Are this year’s contenders disadvantaged by their reputations?

Success can be a double-edged sword at the Oscars. The mere announcement of Steven Spielberg‘s “War Horse” was enough to launch rampant Oscar speculation, sight unseen. It’s a war film, already a popular genre among the Academy, but even more so when Spielberg’s name is attached. He won two directing Oscars for war-themed films in the 1990s: “Schindler’s List” (1993) and “Saving Private Ryan” (1998). He won as a producer of “Schindler’s” when it won Best Picture, and he was recently nominated for producing another World War II-set Best Picture nominee, “Letters from Iwo Jima” (2006).


But with heightened attention come heightened expectations and inevitable comparisons. As “War Horse” finally screens for critics, audiences, and awards groups this month and makes a case for adding two more Oscars to Spielberg’s mantel, it’s not comparisons to “The Descendants” or “The Artist” that could hurt him the most, but potential references to his past work. “Is ‘War Horse’ any good?” “It’s no ‘Schindler’s List.'”

Spielberg isn’t the only artist in this year’s Oscar race who could suffer from such comparisons. Meryl Streep is poised to receive her seventeenth nomination for her performance as Margaret Thatcher in “The Iron Lady,” extending her record for most Oscar nominations for acting. Most two-time winners would be hard-pressed to call themselves overdue, but it has been almost thirty years and twelve bids since Streep took home a trophy, and though she has the most nominations in Oscar history, she trails Katharine Hepburn (4), Ingrid Bergman (3), Walter Brennan (3), and Jack Nicholson (3) for total wins, and she has only won once in the lead category.

But Streep has a tough act to follow; her previous win was for “Sophie’s Choice,” a film that has become synonymous with great acting. Is “The Iron Lady” a worthy successor? She won Best Actress honors from the New York Film Critics Circle and received Critics’ Choice, Golden Globe, and SAG nominations for the role, but the film itself has been received more coolly. That’s common for Streep, who is typically better liked than the films she’s in. Of her twelve nominations since “Sophie’s Choice,” only one of those films was nominated for Best Picture (“Out of Africa,” which won), and only three others received writing or directing nominations (“Silkwood,” “Adaptation,” and “Doubt”). Four of them received no nominations at all apart from Streep (“A Cry in the Dark,” “The Bridges of Madison County,” “One True Thing,” “Julie & Julia”). Is the Academy waiting for a masterpiece to justify her long-awaited third Oscar? If so, Streep may be waiting a while longer.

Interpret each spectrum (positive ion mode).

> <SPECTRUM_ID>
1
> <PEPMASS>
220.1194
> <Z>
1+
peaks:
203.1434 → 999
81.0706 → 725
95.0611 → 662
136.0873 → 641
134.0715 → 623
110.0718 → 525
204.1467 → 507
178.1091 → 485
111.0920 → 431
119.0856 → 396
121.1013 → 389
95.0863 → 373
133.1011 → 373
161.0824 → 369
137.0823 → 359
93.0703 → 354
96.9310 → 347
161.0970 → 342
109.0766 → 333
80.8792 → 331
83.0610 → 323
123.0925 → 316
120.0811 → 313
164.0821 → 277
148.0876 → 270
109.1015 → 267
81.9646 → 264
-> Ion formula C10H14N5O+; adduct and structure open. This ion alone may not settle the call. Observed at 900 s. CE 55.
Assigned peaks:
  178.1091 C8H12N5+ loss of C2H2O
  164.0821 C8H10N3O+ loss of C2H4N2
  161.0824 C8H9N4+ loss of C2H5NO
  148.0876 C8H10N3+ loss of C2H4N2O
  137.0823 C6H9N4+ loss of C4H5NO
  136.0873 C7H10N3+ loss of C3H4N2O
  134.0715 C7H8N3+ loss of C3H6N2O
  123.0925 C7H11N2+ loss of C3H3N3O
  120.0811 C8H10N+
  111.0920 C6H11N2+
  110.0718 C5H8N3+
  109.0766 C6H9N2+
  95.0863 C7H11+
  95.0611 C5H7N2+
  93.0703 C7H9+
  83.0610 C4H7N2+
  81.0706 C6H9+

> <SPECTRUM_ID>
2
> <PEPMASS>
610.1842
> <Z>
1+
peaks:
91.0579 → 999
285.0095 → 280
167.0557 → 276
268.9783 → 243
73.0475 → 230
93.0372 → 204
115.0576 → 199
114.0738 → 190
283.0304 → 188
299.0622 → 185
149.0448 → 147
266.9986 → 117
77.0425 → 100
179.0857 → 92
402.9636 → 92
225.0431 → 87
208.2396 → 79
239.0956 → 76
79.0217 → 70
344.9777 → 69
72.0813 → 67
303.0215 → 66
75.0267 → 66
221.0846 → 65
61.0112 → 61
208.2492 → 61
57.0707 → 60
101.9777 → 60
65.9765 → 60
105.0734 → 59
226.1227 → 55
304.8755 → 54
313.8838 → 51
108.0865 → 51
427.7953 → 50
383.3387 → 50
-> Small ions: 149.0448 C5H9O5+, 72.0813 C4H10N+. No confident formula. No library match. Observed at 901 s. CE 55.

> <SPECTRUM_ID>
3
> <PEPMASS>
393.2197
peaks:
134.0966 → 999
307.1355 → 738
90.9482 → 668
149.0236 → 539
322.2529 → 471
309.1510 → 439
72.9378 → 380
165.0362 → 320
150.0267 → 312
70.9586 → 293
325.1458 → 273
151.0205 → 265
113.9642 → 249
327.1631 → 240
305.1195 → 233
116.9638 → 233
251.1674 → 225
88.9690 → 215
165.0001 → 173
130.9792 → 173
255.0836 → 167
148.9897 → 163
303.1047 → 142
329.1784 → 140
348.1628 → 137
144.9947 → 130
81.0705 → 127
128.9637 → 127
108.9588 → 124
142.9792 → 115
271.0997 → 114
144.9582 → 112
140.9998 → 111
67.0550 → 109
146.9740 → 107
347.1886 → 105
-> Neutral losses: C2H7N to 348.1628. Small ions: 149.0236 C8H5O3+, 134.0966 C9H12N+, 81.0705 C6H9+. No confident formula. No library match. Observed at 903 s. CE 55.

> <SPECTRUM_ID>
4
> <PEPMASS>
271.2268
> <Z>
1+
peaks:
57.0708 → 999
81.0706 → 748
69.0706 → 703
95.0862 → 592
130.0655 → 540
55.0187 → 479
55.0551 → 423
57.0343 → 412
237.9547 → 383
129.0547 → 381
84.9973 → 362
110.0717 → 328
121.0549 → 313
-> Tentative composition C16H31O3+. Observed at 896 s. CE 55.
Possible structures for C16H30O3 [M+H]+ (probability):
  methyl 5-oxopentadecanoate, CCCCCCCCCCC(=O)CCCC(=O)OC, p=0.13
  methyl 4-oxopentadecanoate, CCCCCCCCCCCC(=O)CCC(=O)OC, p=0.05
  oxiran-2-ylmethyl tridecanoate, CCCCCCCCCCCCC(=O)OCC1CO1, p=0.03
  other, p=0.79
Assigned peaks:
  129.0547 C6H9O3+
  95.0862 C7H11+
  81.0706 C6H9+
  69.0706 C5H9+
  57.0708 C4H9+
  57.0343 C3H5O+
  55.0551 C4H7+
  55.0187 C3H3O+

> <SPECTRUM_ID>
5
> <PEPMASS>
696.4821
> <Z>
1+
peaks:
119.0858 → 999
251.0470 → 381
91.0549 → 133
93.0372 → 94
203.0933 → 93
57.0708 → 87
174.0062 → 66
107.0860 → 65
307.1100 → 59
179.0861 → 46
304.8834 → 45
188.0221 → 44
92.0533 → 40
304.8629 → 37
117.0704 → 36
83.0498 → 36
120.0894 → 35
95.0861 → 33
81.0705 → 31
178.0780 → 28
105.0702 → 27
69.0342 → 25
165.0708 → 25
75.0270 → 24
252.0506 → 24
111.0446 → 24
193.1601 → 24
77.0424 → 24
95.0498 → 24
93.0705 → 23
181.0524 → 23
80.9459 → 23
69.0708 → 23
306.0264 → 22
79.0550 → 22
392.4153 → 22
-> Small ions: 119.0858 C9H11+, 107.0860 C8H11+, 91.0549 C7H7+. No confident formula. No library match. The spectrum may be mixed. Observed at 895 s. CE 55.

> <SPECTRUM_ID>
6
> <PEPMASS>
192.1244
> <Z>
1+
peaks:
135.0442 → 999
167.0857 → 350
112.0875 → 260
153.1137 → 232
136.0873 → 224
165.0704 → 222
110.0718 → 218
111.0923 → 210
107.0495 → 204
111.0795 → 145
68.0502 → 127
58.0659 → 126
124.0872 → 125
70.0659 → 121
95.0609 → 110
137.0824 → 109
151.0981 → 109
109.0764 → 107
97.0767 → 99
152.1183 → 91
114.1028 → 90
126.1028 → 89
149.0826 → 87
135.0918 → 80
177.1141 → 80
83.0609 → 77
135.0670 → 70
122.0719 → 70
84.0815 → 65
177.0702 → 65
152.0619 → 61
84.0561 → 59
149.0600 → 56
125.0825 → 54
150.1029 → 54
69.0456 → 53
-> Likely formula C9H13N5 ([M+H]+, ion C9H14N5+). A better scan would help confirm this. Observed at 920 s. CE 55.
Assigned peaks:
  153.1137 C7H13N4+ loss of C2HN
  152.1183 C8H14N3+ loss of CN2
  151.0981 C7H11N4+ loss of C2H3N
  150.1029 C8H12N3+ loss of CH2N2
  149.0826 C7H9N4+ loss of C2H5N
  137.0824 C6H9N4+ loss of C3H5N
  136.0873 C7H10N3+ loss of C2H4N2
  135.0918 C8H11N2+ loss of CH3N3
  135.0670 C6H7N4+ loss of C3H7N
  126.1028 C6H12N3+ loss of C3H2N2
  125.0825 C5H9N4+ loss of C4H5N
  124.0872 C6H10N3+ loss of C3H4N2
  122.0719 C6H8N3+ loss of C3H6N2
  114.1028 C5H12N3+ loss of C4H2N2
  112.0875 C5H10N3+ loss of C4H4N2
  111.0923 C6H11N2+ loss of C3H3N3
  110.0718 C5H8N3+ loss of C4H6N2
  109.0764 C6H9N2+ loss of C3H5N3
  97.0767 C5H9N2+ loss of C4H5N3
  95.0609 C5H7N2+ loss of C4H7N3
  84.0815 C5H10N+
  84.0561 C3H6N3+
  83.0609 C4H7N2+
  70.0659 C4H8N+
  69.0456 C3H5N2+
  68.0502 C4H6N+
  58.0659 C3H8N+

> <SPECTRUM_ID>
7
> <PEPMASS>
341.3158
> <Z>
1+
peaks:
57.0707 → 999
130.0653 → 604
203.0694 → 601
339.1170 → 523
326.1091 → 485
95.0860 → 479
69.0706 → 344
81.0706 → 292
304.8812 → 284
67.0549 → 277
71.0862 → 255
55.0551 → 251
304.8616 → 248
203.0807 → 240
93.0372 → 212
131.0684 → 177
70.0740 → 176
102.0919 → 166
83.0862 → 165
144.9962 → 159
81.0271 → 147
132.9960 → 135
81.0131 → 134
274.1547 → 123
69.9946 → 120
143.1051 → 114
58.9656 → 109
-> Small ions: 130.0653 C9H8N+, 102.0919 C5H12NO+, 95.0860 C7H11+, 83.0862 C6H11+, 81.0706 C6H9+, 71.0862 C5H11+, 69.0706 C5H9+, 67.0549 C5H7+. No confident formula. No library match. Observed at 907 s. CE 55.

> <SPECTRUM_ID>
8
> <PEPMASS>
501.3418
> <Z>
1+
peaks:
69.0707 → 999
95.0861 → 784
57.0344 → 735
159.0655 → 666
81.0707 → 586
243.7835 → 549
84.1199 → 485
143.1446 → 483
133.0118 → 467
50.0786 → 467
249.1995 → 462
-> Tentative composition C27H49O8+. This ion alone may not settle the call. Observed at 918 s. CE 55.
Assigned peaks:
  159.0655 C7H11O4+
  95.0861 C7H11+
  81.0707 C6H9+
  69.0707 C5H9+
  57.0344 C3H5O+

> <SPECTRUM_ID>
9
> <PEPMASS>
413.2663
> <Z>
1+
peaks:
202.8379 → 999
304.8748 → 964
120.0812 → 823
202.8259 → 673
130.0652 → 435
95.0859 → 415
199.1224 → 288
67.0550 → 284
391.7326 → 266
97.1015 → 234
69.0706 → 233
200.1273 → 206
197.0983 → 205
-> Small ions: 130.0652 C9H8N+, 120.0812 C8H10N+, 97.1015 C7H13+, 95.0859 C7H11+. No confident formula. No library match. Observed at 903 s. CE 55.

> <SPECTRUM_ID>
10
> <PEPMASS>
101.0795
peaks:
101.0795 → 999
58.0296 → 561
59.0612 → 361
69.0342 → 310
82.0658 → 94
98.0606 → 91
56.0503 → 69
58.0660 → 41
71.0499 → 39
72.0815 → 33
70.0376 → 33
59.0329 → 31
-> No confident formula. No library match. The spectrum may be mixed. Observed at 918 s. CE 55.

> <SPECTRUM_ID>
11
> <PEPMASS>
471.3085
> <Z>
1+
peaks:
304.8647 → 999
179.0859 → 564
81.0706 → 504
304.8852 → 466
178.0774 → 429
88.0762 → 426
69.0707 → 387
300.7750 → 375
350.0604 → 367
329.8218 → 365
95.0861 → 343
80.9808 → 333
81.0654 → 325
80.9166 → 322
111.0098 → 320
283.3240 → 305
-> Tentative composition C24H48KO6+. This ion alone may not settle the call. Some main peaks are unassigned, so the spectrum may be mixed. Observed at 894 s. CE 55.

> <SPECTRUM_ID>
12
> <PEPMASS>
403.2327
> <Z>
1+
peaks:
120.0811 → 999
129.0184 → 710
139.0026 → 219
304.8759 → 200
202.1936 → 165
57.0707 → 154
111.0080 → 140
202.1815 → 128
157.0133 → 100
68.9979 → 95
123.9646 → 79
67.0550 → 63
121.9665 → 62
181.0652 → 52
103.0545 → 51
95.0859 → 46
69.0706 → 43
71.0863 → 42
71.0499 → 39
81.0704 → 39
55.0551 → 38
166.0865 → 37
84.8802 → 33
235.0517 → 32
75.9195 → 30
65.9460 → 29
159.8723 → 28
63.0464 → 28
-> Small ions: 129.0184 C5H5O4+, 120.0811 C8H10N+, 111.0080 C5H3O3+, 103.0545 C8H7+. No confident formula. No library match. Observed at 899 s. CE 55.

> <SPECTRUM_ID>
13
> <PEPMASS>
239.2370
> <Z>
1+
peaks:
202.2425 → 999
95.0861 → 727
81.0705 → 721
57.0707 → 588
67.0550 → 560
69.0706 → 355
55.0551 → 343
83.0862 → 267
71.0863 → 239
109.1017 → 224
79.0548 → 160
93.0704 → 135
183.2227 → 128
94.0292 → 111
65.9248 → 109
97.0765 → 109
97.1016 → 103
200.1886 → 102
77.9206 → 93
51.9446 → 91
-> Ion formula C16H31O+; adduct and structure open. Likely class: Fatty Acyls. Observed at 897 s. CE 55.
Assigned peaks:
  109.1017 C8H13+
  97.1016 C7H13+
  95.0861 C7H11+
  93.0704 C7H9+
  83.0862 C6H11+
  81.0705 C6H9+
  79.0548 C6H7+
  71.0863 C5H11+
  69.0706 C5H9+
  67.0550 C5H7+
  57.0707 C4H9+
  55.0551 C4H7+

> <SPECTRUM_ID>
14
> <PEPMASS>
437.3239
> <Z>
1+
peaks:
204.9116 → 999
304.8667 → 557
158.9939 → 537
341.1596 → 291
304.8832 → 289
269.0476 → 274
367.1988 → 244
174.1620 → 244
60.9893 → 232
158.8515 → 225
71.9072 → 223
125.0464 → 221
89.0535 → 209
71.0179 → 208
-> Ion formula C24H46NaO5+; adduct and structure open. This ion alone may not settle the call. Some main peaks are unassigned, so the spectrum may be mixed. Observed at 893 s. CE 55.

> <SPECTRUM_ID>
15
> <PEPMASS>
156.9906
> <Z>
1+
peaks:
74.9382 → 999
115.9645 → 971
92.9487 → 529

Clint Eastwood has had an even more remarkable track record in the past ten years, earning Picture and Director nominations for “Mystic River” and “Letters from Iwo Jima” and winning both categories for “Million Dollar Baby,” bringing his career Oscar haul to four. That explains the intense anticipation that preceded the release of “J. Edgar“; like “War Horse,” it combines an Oscar-friendly genre (historical biopic) with Oscar-annointed filmmakers (Eastwood behind the camera and “Milk’s” Dustin Lance Black writing the screenplay). Perhaps that also explains why the film fell so hard upon its release. It’s rated only 42% fresh on Rotten Tomatoes, and after being considered a threat to win Best Picture, it’s currently a 8/1 longshot just to be nominated, behind “Bridesmaids” and “Harry Potter.” Would the film have been more generously received were it not for the high bar Eastwood set for himself to clear?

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Two legendary filmmakers have mostly avoided the pitfalls of heightened expectations, and it’s easy to understand why. It’s doubtful many would place “Midnight in Paris” in the same echelon as “Annie Hall,” “Hannah and Her Sisters,” or “Crimes and Misdemeanors” in the Woody Allen oeuvre, but it’s his best reviewed film after more than a decade of critical disappointments and the highest grossing of his career (not accounting for inflation); there’s nothing Hollywood loves more than a good comeback story.

Martin Scorsese played possum a few years ago, claiming “The Departed” wasn’t an Oscar contender before it went on to win Best Picture and Best Director. It was easier for him to lay low with “Hugo” this year because the film, a family-friendly adventure in 3D, is so unlike anything they’ve nominated him for. It’s an unconventional Oscar film to come from any director, so when it was released to glowing reviews and began picking up momentum from critics’ groups, it became one of the major surprises of the season. Now it’s tied with “The Artist” for the most nominations at the Critics’ Choice Awards and earned a Golden Globe nod for Best Picture.

Is it wise for high-profile actors and filmmakers to dominate the awards discussion early, or should they hang back until their films can speak for themselves. Consider that before this year’s Oscar nominations have even been announced, Spielberg has already ignited Oscar buzz for next year‘s race for “Lincoln,” which is both a war film and a historical biopic and stars two-time Best Actor-winner Daniel Day-Lewis. If he hopes to manage expectations, he’d better start now.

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